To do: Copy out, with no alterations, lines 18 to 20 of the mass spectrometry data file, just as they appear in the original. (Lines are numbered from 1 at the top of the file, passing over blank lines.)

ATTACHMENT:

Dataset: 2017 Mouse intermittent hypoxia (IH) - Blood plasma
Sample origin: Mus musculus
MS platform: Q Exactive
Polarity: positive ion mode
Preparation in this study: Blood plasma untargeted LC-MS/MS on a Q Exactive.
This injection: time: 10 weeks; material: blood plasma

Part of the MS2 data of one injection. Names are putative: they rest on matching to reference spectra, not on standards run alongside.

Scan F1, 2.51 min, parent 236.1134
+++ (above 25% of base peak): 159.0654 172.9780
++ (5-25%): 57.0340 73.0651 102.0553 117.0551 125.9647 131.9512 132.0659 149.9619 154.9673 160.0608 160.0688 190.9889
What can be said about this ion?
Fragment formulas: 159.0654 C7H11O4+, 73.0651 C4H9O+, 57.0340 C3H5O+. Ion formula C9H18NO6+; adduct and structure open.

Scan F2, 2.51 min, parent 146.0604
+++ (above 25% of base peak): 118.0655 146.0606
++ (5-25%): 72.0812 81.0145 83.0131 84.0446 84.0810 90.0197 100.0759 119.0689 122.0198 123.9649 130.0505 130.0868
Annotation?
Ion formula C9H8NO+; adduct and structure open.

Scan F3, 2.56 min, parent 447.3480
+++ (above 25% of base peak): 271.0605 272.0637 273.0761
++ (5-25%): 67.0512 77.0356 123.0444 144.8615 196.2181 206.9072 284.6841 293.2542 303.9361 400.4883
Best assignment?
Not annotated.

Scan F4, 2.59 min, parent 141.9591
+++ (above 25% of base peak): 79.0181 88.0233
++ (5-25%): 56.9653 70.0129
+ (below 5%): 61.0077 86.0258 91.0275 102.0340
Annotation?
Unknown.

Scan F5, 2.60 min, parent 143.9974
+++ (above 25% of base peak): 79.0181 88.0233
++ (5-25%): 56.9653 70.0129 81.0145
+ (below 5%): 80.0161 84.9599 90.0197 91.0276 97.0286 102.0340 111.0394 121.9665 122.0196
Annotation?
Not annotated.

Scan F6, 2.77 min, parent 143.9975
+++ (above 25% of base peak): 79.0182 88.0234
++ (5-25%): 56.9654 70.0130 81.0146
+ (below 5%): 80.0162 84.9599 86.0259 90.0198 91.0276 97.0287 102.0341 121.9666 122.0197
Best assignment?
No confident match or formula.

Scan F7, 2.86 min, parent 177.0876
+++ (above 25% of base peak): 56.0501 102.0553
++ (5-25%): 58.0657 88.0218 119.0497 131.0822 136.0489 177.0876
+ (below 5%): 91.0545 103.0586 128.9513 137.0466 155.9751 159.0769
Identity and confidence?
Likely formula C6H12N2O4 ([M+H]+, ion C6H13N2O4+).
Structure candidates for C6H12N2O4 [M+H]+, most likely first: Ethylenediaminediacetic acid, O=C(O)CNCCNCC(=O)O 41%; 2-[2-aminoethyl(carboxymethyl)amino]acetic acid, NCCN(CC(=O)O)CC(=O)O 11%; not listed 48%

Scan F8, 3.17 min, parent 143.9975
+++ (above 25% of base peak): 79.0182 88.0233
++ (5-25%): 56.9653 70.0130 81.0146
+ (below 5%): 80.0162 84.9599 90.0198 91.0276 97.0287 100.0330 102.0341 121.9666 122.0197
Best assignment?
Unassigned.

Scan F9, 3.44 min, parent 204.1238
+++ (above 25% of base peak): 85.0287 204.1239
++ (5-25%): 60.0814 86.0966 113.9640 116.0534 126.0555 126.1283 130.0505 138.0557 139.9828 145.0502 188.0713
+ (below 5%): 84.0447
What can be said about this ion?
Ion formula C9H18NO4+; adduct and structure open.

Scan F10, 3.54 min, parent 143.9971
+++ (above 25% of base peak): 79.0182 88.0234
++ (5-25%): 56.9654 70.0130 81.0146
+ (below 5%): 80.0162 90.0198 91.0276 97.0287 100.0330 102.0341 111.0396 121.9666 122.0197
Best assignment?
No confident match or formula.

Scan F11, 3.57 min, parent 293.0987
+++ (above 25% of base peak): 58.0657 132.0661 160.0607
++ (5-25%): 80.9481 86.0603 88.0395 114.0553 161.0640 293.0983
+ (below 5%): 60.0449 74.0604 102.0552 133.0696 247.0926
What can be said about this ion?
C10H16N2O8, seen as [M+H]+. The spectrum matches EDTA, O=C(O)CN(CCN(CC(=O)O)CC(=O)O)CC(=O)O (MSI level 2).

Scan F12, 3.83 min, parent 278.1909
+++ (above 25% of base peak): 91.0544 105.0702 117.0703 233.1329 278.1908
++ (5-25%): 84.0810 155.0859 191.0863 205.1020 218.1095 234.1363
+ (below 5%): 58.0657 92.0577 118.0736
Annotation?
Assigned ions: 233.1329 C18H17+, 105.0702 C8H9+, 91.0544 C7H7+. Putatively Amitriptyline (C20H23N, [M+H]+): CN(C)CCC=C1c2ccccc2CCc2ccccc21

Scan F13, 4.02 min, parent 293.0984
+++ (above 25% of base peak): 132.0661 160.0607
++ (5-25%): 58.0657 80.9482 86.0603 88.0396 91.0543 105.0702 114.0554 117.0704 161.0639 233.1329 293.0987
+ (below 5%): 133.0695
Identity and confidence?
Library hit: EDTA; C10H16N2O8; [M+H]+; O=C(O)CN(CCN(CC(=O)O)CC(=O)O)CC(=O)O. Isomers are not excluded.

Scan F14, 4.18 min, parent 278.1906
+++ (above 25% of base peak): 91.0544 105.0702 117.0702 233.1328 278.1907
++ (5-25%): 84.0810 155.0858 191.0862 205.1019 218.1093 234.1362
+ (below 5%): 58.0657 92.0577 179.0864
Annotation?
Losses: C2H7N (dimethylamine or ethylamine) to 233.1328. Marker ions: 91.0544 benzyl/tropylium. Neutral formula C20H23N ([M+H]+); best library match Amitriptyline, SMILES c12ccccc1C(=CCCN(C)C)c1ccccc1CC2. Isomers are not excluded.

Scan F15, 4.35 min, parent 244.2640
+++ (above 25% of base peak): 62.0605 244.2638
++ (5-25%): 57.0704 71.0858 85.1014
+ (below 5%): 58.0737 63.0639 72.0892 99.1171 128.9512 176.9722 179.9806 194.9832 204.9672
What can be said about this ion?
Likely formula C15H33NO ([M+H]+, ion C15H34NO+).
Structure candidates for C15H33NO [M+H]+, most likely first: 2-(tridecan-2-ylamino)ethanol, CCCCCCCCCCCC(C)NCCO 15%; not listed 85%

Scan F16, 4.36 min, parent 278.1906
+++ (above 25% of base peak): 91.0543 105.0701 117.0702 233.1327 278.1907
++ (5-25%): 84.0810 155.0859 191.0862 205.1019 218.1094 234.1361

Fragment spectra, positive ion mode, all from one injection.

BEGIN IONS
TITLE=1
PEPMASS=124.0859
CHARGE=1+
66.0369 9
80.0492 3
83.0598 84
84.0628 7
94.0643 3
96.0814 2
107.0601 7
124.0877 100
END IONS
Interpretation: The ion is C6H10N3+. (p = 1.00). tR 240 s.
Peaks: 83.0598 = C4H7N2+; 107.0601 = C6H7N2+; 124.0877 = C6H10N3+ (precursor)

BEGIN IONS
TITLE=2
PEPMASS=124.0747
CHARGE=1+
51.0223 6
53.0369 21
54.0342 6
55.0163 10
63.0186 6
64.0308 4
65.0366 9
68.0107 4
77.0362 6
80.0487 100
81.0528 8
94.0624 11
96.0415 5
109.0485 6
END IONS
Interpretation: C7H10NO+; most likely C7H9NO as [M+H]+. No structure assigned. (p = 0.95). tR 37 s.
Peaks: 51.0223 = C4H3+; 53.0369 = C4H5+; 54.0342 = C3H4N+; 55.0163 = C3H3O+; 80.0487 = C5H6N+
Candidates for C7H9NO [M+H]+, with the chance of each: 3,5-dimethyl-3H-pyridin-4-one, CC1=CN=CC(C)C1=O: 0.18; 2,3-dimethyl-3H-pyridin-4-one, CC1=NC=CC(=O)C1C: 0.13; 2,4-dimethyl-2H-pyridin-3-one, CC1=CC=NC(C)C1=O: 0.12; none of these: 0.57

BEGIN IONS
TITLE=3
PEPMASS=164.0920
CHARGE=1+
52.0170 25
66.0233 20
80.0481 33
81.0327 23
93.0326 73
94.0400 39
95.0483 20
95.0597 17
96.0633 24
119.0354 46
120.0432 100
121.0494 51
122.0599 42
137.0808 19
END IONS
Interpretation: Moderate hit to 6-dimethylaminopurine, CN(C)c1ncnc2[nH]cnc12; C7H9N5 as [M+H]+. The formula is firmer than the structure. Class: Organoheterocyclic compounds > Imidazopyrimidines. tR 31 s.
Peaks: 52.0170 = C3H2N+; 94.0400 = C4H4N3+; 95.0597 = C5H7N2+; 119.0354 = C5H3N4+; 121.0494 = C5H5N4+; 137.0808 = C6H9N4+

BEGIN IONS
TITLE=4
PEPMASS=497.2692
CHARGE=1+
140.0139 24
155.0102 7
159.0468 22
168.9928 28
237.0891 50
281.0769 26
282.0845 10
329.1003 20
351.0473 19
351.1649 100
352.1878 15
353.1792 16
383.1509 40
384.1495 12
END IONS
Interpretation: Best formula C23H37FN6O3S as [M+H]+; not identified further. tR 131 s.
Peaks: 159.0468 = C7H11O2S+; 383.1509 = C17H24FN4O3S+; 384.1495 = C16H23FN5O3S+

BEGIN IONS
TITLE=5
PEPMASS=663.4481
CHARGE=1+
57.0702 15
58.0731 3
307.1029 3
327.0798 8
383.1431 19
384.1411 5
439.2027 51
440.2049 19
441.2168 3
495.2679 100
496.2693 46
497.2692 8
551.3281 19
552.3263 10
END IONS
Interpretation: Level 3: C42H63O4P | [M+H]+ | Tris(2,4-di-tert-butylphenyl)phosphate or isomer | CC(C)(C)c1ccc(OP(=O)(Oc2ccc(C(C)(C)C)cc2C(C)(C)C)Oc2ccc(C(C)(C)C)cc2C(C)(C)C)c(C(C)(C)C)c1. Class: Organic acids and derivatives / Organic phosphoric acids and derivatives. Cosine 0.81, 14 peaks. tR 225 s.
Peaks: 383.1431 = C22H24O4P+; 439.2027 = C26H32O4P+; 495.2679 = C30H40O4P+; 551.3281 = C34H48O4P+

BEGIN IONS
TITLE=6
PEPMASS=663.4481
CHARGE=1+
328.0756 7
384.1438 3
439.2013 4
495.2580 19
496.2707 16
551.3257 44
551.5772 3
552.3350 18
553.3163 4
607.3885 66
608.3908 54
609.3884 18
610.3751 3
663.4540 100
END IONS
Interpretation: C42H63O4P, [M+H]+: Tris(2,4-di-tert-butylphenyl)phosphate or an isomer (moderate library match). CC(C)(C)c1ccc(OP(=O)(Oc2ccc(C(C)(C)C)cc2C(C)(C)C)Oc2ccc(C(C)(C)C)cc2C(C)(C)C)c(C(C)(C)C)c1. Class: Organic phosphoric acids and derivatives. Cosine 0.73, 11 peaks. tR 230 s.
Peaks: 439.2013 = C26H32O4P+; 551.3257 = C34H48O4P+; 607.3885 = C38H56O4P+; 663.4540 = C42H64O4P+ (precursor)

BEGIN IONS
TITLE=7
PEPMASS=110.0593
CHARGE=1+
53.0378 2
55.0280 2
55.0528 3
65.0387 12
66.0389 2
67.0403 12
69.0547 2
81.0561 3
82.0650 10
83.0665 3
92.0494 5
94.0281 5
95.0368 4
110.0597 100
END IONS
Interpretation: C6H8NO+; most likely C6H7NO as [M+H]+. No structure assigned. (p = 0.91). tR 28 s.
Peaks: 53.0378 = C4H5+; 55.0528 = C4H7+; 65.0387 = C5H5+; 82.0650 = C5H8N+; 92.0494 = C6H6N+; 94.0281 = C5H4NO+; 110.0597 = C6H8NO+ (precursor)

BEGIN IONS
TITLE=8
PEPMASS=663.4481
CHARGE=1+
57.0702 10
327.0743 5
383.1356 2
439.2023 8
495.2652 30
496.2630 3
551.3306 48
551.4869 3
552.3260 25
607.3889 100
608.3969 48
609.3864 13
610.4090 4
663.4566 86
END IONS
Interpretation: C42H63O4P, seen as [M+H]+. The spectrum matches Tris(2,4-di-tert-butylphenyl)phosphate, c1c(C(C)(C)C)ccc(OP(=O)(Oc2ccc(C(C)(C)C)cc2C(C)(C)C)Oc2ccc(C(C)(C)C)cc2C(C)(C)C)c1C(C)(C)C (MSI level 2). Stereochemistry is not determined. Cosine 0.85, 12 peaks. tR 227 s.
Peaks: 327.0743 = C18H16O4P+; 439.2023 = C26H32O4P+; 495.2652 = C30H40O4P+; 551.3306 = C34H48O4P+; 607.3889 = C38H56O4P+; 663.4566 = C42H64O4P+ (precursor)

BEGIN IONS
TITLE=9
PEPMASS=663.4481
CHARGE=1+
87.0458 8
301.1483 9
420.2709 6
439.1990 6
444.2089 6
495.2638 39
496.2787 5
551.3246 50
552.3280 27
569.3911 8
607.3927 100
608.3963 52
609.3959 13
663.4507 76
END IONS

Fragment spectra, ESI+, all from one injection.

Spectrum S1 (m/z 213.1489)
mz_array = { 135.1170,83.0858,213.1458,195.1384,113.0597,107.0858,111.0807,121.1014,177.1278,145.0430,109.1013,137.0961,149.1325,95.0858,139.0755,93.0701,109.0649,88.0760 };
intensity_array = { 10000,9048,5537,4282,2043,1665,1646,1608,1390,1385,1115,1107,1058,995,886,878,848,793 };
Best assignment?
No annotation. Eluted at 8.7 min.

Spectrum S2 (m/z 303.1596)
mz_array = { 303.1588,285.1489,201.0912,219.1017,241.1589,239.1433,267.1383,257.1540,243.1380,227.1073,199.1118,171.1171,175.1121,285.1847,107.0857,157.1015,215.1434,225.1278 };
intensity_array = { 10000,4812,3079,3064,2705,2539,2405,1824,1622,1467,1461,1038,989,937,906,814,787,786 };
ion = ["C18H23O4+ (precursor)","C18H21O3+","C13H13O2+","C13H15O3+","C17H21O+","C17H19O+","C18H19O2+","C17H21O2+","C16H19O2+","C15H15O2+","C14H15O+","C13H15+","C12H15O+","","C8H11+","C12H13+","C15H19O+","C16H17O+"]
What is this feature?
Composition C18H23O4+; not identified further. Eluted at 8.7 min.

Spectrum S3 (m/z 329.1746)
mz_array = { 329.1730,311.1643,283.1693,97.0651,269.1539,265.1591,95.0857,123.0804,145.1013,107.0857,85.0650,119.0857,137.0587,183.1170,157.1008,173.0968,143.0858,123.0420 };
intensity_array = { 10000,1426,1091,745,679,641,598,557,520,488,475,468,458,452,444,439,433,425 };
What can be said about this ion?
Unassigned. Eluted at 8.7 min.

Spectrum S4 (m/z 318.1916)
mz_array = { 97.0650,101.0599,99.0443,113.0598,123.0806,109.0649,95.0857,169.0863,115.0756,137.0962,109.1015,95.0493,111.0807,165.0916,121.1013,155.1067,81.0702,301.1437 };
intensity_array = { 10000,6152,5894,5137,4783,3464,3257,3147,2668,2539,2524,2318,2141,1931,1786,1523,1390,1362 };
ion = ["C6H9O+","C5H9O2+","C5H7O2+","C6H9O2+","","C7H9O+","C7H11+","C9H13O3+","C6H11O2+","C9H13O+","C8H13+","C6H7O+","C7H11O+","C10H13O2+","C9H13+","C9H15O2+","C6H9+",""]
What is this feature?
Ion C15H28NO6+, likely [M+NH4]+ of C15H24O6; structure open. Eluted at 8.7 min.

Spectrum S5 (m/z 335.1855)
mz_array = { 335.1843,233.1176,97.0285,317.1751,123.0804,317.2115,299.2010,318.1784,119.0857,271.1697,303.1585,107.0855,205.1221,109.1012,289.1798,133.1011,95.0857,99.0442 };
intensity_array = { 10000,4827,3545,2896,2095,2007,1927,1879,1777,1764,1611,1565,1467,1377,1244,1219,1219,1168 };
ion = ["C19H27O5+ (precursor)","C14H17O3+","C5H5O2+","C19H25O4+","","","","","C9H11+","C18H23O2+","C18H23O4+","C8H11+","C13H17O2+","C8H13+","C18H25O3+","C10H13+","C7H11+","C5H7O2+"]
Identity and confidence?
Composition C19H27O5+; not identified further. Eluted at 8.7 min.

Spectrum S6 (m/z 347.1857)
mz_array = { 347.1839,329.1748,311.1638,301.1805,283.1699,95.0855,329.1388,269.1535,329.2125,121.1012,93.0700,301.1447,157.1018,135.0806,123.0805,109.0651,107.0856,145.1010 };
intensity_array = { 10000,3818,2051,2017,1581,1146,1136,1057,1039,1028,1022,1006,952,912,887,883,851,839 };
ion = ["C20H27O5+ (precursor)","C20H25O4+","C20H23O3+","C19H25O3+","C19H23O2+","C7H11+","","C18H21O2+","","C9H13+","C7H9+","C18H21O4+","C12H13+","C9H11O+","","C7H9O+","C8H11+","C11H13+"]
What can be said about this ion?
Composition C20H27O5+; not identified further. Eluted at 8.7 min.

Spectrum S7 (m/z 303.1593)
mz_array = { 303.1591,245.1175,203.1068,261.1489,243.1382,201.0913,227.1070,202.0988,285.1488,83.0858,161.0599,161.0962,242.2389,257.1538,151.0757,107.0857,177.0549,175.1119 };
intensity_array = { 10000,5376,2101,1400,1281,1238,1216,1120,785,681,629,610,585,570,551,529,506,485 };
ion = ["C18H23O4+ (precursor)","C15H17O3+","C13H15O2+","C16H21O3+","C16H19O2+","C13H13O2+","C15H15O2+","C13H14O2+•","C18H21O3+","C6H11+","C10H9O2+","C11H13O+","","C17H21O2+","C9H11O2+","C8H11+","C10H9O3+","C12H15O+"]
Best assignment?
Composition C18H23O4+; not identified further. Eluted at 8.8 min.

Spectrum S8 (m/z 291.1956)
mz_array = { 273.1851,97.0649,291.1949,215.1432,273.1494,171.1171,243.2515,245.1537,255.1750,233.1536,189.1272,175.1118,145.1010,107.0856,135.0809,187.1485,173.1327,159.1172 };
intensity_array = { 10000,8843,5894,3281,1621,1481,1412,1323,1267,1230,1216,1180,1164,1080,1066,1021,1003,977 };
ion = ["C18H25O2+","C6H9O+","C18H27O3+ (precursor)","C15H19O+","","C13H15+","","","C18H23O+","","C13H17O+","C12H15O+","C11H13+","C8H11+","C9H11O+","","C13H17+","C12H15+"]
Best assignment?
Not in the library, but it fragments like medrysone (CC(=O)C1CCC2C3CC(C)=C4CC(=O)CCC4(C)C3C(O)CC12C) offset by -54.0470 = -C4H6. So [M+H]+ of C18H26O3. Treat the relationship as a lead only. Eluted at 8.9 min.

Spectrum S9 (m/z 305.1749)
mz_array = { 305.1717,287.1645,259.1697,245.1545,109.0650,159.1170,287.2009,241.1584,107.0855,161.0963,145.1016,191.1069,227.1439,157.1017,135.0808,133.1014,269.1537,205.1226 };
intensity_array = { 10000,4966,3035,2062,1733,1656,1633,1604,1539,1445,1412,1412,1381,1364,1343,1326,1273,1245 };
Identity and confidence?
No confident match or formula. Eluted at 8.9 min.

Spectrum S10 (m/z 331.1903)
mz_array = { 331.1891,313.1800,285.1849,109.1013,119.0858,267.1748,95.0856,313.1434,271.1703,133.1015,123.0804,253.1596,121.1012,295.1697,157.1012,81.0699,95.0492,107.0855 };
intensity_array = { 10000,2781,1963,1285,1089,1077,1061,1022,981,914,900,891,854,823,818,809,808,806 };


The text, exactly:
Scan F3, 2.56 min, parent 447.3480
+++ (above 25% of base peak): 271.0605 272.0637 273.0761
++ (5-25%): 67.0512 77.0356 123.0444 144.8615 196.2181 206.9072 284.6841 293.2542 303.9361 400.4883